Yesterday, we published a note from a former LivingSocial customer who explained why he thinks the daily deal companies like Groupon are doomed.The customer told the story of how, after he did his LivingSocial deals, none of the LivingSocial coupon-buyers became regular customers. They were also generally much more of a pain in the arse to deal with than his regular customers, despite eating at his restaurant at half price. And, meanwhile, some of his regular customers who also bought the coupons paid half-price when they would have paid full price.
So the customer, who also owns an e-commerce business, said he will never use a daily deal site again.
Well, not surprisingly, our post prompted a salesperson at one of the other daily-deal companies to write us and ask for the customer’s contact info because he wanted to explain that his daily-deal company was “different” than LivingSocial and Groupon.
We forwarded the salesperson’s note to the merchant.
And, in the merchant’s lengthy response, we learned that presenting your company as “different” than Groupon is now the first part of every daily-deal sales pitch.
Obviously, this is just one merchant. Others (about half, in a recent survey we did), plan to use daily-deal services again. But this merchant’s reaction provides further evidence that Groupon and LivingSocial have a lot of work to do to make their service work better for their merchant customers. This work, we suspect, will lead to smaller discounts and, therefore, smaller profit margins.
Here’s the follow-up note from the angry merchant:
Now, when sales people from deal sites cold call me at the restaurant, literally, the first or second sentence out of their mouth is “We’re not like Groupon”. They know they are about to get hung up on.
I’ve had LivingSocial customers buy $250 worth of gum from me. Is there no other product on our site they could possibly use?
I had a LS customer buy 10 coupons (they somehow got around the system – could have been by using multiple gmail addresses) and when I caught the customer, he got mad at me. He honestly thought that his buying 10 coupons was good for me. That I was thrilled that he would get $125 off each of his 10 orders (LS customers pay LS $50 for the $125 discount).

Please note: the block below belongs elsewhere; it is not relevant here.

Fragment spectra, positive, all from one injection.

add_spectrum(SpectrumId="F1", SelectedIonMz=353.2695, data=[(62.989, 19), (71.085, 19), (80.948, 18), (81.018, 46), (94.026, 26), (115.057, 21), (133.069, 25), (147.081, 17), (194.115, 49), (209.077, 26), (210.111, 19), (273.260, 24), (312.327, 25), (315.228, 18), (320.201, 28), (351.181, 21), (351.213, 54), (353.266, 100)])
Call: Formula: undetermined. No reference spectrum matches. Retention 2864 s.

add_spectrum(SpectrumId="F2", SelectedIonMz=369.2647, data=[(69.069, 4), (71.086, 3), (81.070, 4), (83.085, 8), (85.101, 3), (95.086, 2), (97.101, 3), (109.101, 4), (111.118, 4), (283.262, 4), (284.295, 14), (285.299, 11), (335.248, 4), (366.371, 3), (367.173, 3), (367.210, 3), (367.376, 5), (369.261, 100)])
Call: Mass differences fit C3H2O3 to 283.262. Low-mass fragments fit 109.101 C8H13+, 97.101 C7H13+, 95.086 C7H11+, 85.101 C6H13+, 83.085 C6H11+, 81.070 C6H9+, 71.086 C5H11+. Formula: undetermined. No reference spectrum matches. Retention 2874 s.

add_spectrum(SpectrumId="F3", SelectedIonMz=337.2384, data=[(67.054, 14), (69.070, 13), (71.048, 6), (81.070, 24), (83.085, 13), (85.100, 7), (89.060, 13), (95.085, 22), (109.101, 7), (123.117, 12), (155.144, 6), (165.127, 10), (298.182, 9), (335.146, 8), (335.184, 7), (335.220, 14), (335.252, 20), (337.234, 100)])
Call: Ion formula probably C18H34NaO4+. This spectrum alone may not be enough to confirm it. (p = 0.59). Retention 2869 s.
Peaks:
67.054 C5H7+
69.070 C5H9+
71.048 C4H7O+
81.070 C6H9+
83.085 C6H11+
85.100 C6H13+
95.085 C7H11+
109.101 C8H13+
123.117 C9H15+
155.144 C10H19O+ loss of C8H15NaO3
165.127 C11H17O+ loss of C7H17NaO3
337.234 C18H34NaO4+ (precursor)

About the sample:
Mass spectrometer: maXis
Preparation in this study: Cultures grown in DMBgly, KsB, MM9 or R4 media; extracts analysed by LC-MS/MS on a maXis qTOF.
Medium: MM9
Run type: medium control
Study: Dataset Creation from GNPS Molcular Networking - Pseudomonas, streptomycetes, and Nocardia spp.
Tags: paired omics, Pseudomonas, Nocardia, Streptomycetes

I think we sold diapers to about 30 of the 800 or so LS customers. Maybe 1 reordered a month later when the diapers ran out. So, we personally emailed each diaper customer to ask why they wouldn’t order again. None of them had a coherent reason/answer. I honestly think there is an aspect of gambling/slot machine/minor thrill with purchasing these deals. These customers are so pumped up to buy a deal (Whoopee!) that they have no sense of the underlying business or product or service.
A rep for one of the other deal companies pushed back against me when I told her how useless the experience had been. She told me that I needed to remarket to my customers. I asked her what that meant. She said to offer them more discounts. So, I asked her if she thought it was really such a good idea for me to get my customers to expect a discount with each future purchase. She had drunk the Kool Aid to such a degree that she thought that was a sensible business strategy.
My company already offers an automatic 2% discount on a customer’s orders. Each dollar spent is a point. When you accumulate 1250 points (have spent $1250 over however many purchases) you get 2% back – $25. It’s not the most amazing thing ever, but, it’s my way of rewarding return customers.
Not only will I do (practically) anything to retain a regular customer, but so will any retailer in the world. We all shower our return customers with as much love as possible. We do this because it’s good business and, on a personal level, we want to make those people happy who make us happy.
So, with respect to the daily deal companies, I would like to ask the question “Who is happy in this relationship?”
Are investors in Groupon/Living Social happy? Are employees of those companies happy? The executives? The people who buy the deals? The merchants?
As a merchant, I am not. The people who buy the deals probably are happy (they bought the deals after all). Groupon employees might be happy. Investors could be. Executives could be. This whole world has an overall feel of sadness and seediness – the old Times Square comes to mind.
This is not Google, where, seemingly, everyone wins. Nor is it a thriving, local store where, again, everyone wins. It’s a world that exists because things aren’t going well.
Merchants shouldn’t have to discount wildly to attract new customers. Customers should have enough money and be willing to pay full price, in general, for what they consume (how about asking a customer to take half off whatever they are charging for whatever service they are providing in their work lives?). Advertisers should be clever and create value. There’s nothing wrong with offering a sale to entice a customer to “come on in”. I have no problem with flash sale sites where everyone wins. This is different. This just speaks to a reality that I wish did not exist.